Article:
Well, when you think of a great leader, what qualities do you think of?  Inspiring, committed, engaged, communicating a message, practicing what they preach. All of these have to be harnessed inside the individual before leading a team in the same way. The key elements in harnessing leadership qualities are being intentional and consistent. Intention builds the structure and the focus for what you aim to do and it sets in motion the energy for what you want to create. Consistency makes leadership a habit and it becomes your way of being in the world. It is best to start small. Think of just one thing you can do to bring value to your work environment. 

Here is an example: One thing I can do is to practice listening and stop talking.
This would look like: asking curious questions, hearing my colleague’s perspective without trying to change it. One way to begin practicing this is: meet my colleagues with a mindset of curiosity, being interested in each meeting and what I might learn about a certain project or team member; stop multi-tasking when they are talking. Observe how I experience myself and notice what the relationship and conversation reveals. Set an intention for how you want to be, start small, and be consistent in that behavior.  Imagine what this could change in you and your environment. Share it with me on my facebook page.
Let’s support each other in flexing our leadership muscle.

B Well,
Katie B.

Posted by: katiebsmith | April 1, 2013

“Obstacles as Inspiration”

I recently watched the documentary Searching for Sugarman about an American musician named Rodriguez who became famous in South Africa but was virtually unknown in the United States.  He based his life on seeing obstacles as inspiration.  With this viewpoint, he created songs that touched an incredible number of people. He honored his creative process by allowing inspiration to move through him, putting it to music, and sharing it with the masses.

I wondered what would happen if we all held this view, treating every obstacle that shows up as an opportunity to tap into inspiration.  What if we each dug deep within ourselves to find the insight that the obstacle provokes from us, and trusted ourselves enough to follow what it inspires us to create?

Rodriguez never saw his life as lacking, even as he worked as a laborer and lived in the same house for 40 years in a poor part of Detroit.  He was fulfilled because he was creating music out of the obstacles that he faced.  His music was the vehicle to share his thoughts and it allowed him to work with the obstacles instead of against them. He did not view obstacles as a personal defeat, but rather, as a contribution to the art they helped him create. Rodriguez lives a humble, simple life that is now recognized by many.  I highly recommend this film to add a little inspiration to your week.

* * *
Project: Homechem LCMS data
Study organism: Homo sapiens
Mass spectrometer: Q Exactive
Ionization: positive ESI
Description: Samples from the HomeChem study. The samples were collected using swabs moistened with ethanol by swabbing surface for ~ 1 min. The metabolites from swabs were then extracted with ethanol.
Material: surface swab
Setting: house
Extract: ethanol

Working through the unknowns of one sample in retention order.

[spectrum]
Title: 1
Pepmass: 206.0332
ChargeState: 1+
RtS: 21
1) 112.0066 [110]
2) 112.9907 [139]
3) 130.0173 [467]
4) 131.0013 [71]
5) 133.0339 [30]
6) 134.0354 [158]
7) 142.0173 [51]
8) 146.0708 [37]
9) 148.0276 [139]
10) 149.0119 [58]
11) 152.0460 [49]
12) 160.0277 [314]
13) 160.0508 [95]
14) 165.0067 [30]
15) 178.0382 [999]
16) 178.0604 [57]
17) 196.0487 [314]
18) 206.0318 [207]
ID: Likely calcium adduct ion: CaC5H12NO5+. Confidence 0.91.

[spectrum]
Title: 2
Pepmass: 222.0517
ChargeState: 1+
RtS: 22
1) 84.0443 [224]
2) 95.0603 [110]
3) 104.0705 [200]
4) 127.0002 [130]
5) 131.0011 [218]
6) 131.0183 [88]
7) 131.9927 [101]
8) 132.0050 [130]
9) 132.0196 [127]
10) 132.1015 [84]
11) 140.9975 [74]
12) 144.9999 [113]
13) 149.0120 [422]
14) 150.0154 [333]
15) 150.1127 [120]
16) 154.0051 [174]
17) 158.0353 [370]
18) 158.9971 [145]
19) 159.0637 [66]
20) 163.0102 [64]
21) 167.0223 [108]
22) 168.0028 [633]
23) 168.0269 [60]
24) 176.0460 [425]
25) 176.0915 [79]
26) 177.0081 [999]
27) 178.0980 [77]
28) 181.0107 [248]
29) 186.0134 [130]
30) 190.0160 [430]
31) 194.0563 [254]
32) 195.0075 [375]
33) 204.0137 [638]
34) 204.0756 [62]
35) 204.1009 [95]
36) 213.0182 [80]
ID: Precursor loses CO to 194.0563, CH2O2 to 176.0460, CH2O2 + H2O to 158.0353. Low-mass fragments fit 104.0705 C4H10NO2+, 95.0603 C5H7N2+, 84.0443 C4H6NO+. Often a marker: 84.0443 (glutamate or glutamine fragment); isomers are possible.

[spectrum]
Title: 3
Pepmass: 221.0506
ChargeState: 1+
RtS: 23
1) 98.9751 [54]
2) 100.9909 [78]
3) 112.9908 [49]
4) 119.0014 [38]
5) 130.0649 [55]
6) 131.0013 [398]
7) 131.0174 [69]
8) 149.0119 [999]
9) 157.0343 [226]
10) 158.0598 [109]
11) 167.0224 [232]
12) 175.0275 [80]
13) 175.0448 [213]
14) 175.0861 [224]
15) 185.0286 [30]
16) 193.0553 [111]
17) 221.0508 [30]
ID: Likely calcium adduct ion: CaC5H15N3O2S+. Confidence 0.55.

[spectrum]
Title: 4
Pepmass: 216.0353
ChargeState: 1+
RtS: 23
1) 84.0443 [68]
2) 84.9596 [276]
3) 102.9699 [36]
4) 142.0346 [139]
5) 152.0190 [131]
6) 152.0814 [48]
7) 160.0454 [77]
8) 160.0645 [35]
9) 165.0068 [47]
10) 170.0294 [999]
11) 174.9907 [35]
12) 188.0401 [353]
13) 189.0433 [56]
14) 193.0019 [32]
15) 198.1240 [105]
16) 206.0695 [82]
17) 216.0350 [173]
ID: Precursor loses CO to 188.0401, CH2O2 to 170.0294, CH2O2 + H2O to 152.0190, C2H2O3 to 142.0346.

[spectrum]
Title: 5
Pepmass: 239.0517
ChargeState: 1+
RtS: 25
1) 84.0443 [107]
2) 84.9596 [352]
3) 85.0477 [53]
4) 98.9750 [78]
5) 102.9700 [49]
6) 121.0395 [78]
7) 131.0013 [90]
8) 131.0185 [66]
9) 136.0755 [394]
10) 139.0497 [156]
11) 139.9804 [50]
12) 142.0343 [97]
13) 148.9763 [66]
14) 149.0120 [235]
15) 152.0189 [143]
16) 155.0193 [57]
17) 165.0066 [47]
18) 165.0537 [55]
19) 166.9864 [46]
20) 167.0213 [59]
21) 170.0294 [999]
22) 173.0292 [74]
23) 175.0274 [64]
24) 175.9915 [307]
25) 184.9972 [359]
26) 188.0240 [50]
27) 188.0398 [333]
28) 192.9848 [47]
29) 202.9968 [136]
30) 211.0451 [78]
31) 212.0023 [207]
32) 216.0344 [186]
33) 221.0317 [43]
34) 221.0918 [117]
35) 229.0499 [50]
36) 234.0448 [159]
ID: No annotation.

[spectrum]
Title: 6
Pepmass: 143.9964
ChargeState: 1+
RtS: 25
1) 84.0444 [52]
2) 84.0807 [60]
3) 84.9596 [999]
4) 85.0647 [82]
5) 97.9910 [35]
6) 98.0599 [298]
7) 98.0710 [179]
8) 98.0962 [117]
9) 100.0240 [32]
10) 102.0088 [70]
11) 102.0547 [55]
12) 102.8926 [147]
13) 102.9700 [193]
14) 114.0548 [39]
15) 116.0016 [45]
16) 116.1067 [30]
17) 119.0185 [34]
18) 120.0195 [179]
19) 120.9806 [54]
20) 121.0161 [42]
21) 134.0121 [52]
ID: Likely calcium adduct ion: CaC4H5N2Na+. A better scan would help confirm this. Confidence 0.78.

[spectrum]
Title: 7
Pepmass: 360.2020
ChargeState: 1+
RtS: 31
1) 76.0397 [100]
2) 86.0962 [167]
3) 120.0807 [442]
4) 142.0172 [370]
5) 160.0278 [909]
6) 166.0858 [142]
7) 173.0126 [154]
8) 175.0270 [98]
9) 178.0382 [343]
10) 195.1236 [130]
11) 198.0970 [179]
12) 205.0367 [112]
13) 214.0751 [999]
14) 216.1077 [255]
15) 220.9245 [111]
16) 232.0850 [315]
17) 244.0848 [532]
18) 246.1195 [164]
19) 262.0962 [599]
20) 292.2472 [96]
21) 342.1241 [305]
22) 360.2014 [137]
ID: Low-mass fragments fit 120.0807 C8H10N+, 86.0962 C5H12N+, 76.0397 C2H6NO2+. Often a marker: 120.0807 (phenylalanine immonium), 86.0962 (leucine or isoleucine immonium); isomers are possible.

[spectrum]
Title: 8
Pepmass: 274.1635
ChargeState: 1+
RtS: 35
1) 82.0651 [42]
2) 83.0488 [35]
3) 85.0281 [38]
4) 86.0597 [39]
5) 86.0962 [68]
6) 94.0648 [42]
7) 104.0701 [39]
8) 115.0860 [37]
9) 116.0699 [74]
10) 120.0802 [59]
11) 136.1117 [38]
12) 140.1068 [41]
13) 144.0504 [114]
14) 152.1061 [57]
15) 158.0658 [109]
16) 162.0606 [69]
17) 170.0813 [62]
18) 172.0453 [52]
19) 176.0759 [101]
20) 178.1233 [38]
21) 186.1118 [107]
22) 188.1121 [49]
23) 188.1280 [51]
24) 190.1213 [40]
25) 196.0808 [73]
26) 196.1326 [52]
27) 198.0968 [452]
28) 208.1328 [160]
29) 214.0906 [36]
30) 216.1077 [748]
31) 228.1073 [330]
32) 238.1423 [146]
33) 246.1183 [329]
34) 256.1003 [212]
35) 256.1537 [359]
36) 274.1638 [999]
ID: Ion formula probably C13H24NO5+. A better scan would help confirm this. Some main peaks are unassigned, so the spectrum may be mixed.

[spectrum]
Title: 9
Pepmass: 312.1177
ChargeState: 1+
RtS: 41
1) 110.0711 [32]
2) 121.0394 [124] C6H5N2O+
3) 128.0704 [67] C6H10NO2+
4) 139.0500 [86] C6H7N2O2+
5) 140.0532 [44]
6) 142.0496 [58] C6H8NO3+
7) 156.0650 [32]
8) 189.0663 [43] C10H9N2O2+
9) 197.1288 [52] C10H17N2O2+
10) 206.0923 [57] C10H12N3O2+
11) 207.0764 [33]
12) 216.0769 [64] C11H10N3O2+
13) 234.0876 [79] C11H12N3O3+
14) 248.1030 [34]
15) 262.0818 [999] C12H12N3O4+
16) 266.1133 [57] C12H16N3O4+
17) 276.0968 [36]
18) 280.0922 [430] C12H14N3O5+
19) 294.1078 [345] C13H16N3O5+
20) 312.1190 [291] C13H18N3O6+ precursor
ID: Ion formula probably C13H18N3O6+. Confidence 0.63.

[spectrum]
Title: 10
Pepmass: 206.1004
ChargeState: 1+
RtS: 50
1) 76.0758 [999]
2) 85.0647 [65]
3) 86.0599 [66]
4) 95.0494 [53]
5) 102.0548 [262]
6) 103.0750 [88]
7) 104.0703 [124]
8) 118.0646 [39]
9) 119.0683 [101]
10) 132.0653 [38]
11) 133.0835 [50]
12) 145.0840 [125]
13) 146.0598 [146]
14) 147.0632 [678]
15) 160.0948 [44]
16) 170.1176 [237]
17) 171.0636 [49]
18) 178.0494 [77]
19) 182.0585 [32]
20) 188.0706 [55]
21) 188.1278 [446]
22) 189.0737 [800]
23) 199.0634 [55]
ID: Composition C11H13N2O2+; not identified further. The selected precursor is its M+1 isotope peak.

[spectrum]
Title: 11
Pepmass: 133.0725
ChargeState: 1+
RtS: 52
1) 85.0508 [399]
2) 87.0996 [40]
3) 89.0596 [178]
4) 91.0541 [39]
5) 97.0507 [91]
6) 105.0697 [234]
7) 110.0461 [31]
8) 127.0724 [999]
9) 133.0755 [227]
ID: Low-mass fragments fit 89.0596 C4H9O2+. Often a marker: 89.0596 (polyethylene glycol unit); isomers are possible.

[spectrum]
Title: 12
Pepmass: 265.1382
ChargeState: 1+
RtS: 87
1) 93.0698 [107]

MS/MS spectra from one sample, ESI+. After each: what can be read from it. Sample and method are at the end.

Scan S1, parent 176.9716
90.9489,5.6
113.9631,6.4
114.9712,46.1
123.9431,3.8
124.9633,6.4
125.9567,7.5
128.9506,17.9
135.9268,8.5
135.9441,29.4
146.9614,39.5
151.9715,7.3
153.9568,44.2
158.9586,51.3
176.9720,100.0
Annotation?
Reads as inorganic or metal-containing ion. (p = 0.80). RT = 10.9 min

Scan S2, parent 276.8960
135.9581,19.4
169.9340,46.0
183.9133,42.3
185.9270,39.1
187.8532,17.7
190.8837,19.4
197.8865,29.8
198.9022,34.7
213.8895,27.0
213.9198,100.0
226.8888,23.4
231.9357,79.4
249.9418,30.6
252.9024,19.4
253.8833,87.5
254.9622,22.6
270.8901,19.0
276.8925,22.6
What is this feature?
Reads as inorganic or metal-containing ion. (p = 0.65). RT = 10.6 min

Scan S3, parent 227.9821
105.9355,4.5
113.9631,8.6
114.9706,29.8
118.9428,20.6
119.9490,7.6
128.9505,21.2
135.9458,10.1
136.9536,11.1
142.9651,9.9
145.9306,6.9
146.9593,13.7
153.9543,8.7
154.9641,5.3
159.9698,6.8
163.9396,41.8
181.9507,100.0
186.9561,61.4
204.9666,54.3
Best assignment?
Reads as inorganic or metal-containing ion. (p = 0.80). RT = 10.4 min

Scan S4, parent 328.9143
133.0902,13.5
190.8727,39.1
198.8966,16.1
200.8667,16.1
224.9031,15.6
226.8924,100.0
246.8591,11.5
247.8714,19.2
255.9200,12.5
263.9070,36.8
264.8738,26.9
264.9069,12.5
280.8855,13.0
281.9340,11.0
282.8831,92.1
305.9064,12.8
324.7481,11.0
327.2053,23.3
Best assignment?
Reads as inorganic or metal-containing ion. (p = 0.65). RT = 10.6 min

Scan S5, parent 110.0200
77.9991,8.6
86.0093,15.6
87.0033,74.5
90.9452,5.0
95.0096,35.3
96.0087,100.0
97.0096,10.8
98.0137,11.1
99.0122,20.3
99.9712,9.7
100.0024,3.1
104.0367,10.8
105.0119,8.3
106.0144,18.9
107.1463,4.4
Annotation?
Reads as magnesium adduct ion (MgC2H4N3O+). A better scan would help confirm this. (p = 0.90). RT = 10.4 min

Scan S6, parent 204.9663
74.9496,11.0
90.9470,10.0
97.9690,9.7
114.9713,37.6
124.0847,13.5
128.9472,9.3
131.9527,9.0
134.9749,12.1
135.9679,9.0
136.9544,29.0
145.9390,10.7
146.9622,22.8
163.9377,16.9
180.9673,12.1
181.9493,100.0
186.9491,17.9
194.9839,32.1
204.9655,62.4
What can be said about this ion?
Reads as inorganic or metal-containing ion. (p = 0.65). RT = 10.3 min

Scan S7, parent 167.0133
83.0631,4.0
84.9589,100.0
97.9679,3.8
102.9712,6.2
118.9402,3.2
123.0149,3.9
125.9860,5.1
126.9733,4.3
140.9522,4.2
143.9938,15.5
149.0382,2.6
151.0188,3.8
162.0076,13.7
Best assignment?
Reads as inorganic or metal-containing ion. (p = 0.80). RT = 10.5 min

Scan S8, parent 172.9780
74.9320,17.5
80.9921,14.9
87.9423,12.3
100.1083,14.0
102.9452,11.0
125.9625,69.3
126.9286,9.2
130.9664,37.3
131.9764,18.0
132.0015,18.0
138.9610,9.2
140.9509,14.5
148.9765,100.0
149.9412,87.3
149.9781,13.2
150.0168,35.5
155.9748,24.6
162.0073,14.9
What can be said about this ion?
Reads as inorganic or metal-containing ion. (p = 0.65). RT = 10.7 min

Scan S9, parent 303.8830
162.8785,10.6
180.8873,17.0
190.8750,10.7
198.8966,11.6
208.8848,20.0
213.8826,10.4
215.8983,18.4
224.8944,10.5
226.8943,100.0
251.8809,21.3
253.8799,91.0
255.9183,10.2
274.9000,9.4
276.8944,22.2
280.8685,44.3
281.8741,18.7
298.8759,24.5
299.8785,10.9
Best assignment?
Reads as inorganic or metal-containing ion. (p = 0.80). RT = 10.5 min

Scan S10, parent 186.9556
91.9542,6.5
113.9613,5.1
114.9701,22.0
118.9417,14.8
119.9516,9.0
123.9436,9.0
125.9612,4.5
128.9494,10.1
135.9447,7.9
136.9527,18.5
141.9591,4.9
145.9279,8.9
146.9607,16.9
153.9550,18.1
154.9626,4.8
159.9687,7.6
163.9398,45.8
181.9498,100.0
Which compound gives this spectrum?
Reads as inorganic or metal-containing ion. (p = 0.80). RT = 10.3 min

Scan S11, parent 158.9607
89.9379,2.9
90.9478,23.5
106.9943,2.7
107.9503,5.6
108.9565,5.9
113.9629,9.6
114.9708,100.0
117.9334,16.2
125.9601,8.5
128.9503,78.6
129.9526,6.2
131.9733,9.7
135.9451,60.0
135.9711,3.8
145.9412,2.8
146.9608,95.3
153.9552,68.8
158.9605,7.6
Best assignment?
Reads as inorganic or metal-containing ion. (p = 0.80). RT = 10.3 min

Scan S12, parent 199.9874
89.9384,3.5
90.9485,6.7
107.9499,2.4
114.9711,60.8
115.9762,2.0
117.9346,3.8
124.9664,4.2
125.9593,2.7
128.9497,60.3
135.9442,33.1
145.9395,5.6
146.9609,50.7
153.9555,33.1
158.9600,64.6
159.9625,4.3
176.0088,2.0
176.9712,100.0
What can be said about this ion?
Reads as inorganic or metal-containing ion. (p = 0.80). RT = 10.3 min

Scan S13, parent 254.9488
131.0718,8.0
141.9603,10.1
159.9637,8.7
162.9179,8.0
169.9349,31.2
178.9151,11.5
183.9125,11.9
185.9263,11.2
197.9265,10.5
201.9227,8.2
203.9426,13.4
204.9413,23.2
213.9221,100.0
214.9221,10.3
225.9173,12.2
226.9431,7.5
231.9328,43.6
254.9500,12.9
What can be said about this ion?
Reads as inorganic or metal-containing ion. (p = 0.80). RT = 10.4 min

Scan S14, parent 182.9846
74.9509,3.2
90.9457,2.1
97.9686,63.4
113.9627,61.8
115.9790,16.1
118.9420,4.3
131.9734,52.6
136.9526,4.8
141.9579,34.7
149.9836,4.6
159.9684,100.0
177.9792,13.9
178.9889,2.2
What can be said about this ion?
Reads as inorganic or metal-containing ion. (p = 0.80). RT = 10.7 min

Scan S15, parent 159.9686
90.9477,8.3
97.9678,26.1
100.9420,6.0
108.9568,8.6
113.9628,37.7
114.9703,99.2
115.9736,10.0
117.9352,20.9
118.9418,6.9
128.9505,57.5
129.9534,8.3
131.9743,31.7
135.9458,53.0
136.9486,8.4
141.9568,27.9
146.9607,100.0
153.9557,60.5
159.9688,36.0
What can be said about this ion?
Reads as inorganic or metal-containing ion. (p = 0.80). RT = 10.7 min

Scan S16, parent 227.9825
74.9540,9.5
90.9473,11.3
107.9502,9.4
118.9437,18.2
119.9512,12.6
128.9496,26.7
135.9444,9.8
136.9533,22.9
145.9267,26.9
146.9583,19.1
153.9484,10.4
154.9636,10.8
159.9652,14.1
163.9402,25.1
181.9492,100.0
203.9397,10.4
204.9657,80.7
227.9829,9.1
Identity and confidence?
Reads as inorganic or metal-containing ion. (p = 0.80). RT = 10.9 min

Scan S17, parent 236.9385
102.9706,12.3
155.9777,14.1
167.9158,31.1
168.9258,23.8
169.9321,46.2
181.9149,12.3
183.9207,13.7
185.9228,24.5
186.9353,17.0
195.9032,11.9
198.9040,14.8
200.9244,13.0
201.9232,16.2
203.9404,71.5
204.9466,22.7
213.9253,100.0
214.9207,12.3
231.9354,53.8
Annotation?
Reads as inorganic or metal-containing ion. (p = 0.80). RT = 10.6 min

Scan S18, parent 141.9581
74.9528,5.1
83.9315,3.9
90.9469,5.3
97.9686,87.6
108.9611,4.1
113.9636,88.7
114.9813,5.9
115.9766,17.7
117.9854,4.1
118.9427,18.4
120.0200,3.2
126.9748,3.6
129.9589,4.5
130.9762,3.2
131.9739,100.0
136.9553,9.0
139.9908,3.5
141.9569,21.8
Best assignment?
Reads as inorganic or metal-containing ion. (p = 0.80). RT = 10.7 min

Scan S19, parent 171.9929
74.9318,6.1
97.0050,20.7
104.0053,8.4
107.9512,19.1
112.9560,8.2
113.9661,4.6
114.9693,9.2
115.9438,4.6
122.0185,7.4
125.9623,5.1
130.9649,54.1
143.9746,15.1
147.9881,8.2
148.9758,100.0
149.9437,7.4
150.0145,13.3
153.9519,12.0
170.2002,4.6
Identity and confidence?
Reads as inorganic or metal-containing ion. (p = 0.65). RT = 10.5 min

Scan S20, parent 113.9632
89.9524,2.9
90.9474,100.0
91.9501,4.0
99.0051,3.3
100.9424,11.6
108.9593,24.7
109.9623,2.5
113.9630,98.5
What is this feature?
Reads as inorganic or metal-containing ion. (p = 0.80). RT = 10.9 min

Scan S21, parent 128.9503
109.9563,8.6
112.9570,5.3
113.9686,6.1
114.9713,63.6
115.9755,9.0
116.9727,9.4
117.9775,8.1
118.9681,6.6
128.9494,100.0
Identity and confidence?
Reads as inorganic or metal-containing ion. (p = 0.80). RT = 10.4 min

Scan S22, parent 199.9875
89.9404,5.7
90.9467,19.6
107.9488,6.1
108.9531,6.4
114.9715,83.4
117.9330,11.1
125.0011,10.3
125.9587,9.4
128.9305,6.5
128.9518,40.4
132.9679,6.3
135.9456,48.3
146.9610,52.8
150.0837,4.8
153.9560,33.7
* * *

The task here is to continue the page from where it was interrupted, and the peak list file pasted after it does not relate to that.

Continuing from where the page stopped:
Let me know what it ignites in you and what messages you hear in the film by sharing it with me on my Facebook page at Katie B. Smith & Associates.

B Well,                                                            

Katie B.

 

Posted by: katiebsmith | February 22, 2013

B Well Words – February 2013

Georgia O'Keefe & Katie
“Courage is a muscle—it is strengthened by its use.”
I went to see a Georgia O’Keefe exhibit for Valentine’s Day and was so moved by her real life. I had seen a documentary about her awhile ago and knew of her talent and struggles, but seeing her face and hearing about her life again struck a chord in me.
Georgia O’Keefe serves as a great reflection of the quote above in that, she walked the knife-edge of courage required for her to paint every painting. It takes courage to be a painter and a visionary. Yet it also takes courage to create anything else you want in your life—to do what you really want to do in your life and your work.
O’Keefe is known for combining abstraction with reality. Her fusion of the abstract and the real lends a unique solidarity to her paintings.
And isn’t that what we all strive to do in our lives—combine our vision with reality and transform our ideas into something solid? It takes real courage to do this and trust in your self when facing the fear that arises.
What will you do this week to invoke your courage and stand up to your fear? I would love to hear.
Share it on my Facebook page below.

https://www.facebook.com/KatieBSmithAssociates

Posted by: katiebsmith | September 4, 2012

“Working Backwards”

One thing I see over and over with small business owners is that they don’t start with the goal in mind. In order for us to create the revenue, customers, products, and growth for our businesses, we have to envision how we want it to look when we are done.  If we create a mental picture of the end result we want to achieve, we can then begin to clarify the steps needed to get there. I call these “baby steps.” The baby steps are the action items we need to do or delegate to reach the goal.  Baby steps make the process less overwhelming and more manageable.

Here are some steps to consider when laying out your business goals:

  1. Divide your goals into categories; marketing/networking, clients & services, business operations, business finances, skills and personal growth, attitude and outlook
  2. Write at least three goals under each category that you want to achieve in the next year
  3. List three baby steps under each goal
  4. Break this into 4 different plans for each quarter of the year

You now have a map of where to direct your energy, time and resources based on the goals you need to achieve for the quarter that will lead to the goals you have set for the year.  Have this plan in a place in your office where you see if often and review it at the end of each quarter.

These steps will help you hold yourself accountable for making your business goals reality.